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Cardiologists at St. Joseph Health-affiliated hospital and outpatient surgical center are the Bay Area’s first to implant miniature, wireless cardi

03/06/2014

New minimally invasive device provides remote monitoring to detect irregular heartbeats

[Santa Rosa, CA – March 6, 2014] Cardiologists at two St. Joseph Health-affiliated facilities, Santa Rosa Memorial Hospital and the nearby Advanced Surgery Institute, today implanted a new miniature cardiac monitoring device used to continuously and wirelessly monitor a patient's heart, becoming the San Francisco Bay Area's first to offer the minimally invasive alternative to larger implants. The tiny, innovative implant made by Medtronic, called the Reveal LINQ Insertable Cardiac Monitor (ICM), is the world's smallest implantable heart monitor – measuring about a third of the size of an AAA battery. Northern California Medtronic representatives confirmed the new monitors were the first of their kind to be implanted by any Bay Area provider, and among the first in the state.

"The LINQ is 80 percent smaller than other implantable cardiac monitors. That's the main advantage," said Peter Chang-Sing, MD, Medical Director of Santa Rosa Memorial's Cardiac Electrophysiology Lab and a member of Medtronic's national electrophysiology advisory board.

The device is inserted using a syringe-like instrument during a 10-minute procedure under local anesthetic, as cardiologists place the monitor under the skin through a 1-centimeter incision in the chest. No sutures are required and, once implanted, the device is nearly imperceptible to the naked eye. The monitor was cleared for U.S. use by the federal Food and Drug Administration on Feb. 19, 2014, to treat patients experiencing symptoms such as dizziness, palpitation, syncope (fainting) and chest pain that may suggest a cardiac arrhythmia, and for patients at increased risk for cardiac arrhythmias.

An arrhythmia is a disturbance in the heart's normal rhythm, and there are many types – involving a too-slow heartbeat, too-rapid heartbeat, or an irregular heartbeat, for example. Many patients are "asymptomatic," meaning their arrhythmia may represent a silent threat which they seldom if ever recognize on their own. The LINQ automatically detects an abnormal rhythm even if a patient doesn't proactively activate it, said Thomas E. Dunlap, MD, Regional Director of Cardiac and Vascular Services at Santa Rosa Memorial.

"The beauty of this device is that it's so small that it's very atraumatic for the patient, while allowing us to very accurately assess whether a patient has a potentially life-threatening arrhythmia," said Dr. Dunlap, who today implanted the monitor in the first patient to receive one at Santa Rosa Memorial's Heart & Vascular Institute. "You can obtain details about the patient's heart rhythm in close to real time. Very quickly, it will transmit any rhythm disturbances to alert a clinician without the patient having to recognize any symptoms on his own, and it can distinguish between different types of arrhythmia."

The device can be safely implanted even in patients who are taking anticoagulants (blood-thinning medications), Dr. Dunlap added.

Through the device's continuous monitoring, heart specialists can assess the efficacy of drug treatment or catheter ablation in patients who have arrhythmias such as atrial fibrillation, Dr. Chang-Sing said.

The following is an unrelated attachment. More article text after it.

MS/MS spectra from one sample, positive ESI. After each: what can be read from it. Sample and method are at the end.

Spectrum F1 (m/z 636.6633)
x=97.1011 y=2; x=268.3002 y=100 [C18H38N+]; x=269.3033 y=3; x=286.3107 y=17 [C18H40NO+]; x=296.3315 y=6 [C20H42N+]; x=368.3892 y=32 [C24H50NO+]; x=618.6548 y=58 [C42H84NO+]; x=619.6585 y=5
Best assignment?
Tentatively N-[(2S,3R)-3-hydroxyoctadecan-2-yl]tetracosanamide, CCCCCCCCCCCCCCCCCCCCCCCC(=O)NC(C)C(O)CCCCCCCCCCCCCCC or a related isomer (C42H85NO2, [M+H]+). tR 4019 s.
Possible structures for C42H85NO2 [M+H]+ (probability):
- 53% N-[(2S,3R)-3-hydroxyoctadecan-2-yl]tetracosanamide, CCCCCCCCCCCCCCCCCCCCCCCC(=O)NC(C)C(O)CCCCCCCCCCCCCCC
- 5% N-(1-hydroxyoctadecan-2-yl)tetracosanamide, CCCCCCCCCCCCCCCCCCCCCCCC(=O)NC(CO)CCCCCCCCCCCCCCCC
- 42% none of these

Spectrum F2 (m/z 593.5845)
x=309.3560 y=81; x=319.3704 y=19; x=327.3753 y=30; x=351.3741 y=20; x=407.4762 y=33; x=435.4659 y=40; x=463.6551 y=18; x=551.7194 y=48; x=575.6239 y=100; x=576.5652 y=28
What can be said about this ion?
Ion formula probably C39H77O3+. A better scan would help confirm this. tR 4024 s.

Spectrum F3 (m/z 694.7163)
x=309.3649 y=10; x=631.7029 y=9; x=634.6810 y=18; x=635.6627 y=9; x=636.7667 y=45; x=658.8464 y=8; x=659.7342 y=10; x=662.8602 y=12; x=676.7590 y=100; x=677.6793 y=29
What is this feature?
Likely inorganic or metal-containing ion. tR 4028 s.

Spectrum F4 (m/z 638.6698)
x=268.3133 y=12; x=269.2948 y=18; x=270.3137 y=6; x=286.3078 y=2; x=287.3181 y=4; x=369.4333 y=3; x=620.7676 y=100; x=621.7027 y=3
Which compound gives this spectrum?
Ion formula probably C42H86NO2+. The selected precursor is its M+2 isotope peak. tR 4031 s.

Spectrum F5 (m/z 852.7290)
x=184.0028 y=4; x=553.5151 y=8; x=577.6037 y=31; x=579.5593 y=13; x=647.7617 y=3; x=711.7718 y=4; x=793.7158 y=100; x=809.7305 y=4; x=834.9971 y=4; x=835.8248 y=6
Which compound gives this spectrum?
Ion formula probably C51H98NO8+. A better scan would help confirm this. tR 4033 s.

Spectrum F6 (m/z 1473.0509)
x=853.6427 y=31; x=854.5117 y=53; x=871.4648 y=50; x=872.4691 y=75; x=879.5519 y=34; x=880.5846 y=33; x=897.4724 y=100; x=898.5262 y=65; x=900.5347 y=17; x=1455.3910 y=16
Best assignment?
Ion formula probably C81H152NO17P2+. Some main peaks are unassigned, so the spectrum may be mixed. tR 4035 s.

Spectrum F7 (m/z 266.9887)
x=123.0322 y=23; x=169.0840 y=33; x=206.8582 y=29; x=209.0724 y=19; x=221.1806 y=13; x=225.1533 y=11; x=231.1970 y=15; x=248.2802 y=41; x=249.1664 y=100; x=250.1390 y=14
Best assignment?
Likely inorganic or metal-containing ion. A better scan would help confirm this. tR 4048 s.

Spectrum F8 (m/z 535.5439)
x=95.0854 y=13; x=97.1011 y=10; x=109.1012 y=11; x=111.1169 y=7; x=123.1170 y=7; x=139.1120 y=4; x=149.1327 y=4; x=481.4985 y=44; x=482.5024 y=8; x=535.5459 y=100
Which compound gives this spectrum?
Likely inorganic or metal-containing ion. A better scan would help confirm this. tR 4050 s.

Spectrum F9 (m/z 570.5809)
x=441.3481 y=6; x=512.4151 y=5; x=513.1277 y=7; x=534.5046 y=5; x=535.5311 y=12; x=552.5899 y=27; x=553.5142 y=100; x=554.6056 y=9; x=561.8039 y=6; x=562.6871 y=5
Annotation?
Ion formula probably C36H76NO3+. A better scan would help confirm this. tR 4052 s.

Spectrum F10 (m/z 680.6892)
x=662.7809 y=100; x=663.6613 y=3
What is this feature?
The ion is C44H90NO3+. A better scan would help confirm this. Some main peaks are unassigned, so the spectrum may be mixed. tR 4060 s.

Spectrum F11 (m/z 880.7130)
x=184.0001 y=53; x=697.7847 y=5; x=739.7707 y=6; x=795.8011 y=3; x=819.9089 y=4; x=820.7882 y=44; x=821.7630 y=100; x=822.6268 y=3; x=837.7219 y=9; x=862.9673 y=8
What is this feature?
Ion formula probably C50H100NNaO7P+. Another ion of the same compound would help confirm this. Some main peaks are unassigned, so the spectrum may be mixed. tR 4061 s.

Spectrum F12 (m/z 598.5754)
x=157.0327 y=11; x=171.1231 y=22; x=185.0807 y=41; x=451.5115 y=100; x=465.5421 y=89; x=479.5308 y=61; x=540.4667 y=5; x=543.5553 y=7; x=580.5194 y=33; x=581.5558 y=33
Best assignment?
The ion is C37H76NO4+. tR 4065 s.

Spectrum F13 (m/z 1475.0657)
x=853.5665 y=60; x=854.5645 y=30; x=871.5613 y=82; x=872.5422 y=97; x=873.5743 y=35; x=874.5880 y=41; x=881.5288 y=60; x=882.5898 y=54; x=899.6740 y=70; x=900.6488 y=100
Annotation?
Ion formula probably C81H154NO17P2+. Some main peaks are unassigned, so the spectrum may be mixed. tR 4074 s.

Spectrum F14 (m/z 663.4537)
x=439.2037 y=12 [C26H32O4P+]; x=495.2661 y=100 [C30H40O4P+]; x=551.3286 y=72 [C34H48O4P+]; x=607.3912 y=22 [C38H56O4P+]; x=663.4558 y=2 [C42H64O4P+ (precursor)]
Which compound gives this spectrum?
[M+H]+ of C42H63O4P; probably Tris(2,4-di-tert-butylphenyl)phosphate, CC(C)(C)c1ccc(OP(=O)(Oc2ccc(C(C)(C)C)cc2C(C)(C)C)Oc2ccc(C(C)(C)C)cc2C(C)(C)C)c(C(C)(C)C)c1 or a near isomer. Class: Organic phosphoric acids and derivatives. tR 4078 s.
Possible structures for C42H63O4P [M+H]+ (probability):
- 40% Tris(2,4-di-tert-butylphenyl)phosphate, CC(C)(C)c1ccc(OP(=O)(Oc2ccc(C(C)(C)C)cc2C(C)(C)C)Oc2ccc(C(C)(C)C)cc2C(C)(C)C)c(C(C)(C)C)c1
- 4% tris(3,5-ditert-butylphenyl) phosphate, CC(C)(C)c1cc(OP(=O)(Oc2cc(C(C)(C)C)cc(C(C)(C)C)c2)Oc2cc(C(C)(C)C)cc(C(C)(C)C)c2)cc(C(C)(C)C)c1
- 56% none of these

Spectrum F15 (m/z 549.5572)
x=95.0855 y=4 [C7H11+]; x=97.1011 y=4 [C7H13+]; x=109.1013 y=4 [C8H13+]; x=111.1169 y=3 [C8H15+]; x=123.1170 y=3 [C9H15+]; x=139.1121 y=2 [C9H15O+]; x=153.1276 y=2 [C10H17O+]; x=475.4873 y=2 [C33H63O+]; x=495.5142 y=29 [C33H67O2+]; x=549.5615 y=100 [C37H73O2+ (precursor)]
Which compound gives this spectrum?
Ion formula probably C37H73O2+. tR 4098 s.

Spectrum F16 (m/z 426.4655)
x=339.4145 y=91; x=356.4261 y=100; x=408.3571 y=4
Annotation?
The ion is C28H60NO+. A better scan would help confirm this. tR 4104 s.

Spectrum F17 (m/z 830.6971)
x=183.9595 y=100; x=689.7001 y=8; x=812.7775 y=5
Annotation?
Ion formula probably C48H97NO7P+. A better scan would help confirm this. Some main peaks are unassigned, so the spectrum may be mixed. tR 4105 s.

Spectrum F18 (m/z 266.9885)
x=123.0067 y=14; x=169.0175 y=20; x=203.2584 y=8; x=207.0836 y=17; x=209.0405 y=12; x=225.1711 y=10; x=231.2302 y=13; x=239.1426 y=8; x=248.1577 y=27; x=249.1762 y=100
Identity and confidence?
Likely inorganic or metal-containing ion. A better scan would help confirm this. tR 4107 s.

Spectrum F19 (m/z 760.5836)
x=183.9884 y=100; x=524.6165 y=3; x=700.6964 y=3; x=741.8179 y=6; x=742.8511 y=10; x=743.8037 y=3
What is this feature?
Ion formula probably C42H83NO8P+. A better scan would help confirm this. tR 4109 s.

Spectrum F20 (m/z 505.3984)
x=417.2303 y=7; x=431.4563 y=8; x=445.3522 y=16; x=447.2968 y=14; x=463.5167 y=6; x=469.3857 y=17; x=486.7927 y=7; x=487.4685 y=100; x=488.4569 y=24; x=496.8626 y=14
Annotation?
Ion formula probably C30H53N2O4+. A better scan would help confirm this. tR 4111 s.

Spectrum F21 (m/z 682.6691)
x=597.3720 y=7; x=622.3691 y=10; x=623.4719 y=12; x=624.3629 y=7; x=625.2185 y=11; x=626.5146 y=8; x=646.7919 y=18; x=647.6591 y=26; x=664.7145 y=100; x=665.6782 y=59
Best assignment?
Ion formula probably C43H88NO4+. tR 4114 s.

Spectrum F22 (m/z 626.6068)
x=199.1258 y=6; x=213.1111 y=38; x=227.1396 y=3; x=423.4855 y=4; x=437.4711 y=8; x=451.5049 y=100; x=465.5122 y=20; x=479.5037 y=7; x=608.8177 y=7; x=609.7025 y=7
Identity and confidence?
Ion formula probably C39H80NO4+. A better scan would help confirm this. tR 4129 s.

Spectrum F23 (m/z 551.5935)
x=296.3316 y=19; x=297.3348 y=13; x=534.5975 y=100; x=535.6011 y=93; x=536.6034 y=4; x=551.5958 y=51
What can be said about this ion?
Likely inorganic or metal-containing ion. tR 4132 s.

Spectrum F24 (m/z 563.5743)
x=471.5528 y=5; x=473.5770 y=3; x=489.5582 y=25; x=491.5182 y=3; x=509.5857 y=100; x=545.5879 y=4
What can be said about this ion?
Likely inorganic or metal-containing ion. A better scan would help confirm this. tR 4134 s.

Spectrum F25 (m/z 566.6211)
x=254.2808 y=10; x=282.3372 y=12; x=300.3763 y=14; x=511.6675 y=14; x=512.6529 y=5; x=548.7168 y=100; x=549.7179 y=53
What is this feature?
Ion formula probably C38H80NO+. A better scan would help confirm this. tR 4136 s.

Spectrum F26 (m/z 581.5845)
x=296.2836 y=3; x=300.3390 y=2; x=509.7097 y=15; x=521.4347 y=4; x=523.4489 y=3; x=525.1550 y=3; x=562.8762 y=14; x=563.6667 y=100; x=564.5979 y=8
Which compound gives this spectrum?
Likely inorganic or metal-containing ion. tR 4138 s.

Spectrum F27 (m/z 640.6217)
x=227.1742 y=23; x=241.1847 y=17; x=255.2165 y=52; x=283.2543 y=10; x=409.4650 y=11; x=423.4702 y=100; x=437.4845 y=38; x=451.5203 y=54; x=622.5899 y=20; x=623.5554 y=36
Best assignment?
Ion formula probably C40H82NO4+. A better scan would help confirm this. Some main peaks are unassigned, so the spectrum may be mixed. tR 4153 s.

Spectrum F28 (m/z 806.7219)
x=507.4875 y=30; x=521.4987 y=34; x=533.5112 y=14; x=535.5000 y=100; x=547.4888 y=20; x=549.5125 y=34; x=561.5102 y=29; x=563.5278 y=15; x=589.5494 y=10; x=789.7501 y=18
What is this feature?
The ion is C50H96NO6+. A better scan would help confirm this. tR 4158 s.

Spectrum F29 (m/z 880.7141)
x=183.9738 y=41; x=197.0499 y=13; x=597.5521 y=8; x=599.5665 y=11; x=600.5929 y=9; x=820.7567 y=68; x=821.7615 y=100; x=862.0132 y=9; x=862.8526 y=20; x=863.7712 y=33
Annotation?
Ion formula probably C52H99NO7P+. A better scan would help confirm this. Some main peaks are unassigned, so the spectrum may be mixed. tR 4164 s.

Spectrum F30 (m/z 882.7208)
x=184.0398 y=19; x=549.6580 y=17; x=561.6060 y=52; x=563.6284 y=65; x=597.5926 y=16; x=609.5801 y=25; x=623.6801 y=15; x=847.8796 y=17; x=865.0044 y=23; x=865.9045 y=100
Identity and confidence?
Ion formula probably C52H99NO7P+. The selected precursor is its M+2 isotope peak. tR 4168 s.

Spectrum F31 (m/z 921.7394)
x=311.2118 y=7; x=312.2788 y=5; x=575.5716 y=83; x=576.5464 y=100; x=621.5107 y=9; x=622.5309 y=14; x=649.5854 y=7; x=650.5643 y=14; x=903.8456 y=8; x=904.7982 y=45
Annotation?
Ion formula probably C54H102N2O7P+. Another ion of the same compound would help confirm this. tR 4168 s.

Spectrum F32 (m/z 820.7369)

The simplicity of the implantation procedure increases patient comfort, convenience and safety, according to Ann Hurd, RN, Administrator and Director of Nursing at the Advanced Surgery Institute (ASI), where Dr. Chang-Sing implanted the center's first Reveal LINQ monitor in a patient today.

"With the smaller incision, it's less invasive and lowers the risk of infection," said Hurd of ASI, in which Santa Rosa Memorial owns a 51 percent share.

The device can wirelessly monitor a patient's heart for up to three years, with 20 percent more data memory than its larger predecessor, Medtronic's Reveal XT (shown below, in comparison to its smaller successor). In addition to its continuous and wireless monitoring capabilities, the system provides remote monitoring through the Carelink® Network. Through the Carelink Network, physicians can request notifications to alert them if their patients have had cardiac events.

The Reveal LINQ ICM allows patients to undergo testing using magnetic resonance imaging (MRI), if needed. Its simplified remote monitoring system uses global cellular technology, enabling patients' diagnostic data to be transmitted to their doctors from nearly any location in the world.

Above (photos used with permission from Medtronic): the new Reveal LINQ cardiac monitor (seen on the far right next to its predecessor, the larger Reveal XT, and in comparison to the size of a quarter).

About St. Joseph Health of Sonoma County, Santa Rosa Memorial Hospital, and the Advanced Surgery Institute:

St. Joseph Health in Sonoma County is a not-for-profit provider of integrated health care, sponsored by the St. Joseph Health Ministry. Its mission is to extend the healing ministry of Jesus in the tradition of the Sisters of St. Joseph of Orange by improving the health and quality of life of the communities it serves. Entities include Santa Rosa Memorial Hospital, Petaluma Valley Hospital, Memorial Hospice, Hospice of Petaluma, North County Hospice, St. Joseph Urgent Care Centers, and St. Joseph Home Care Network. Part of St. Joseph Health's growing outpatient network in the North Bay, the Advanced Surgery Institute strengthened its ties to St. Joseph Health system in November 2012 when Santa Rosa Memorial Hospital invested in a 51 percent ownership share in the ambulatory surgical center in central Santa Rosa.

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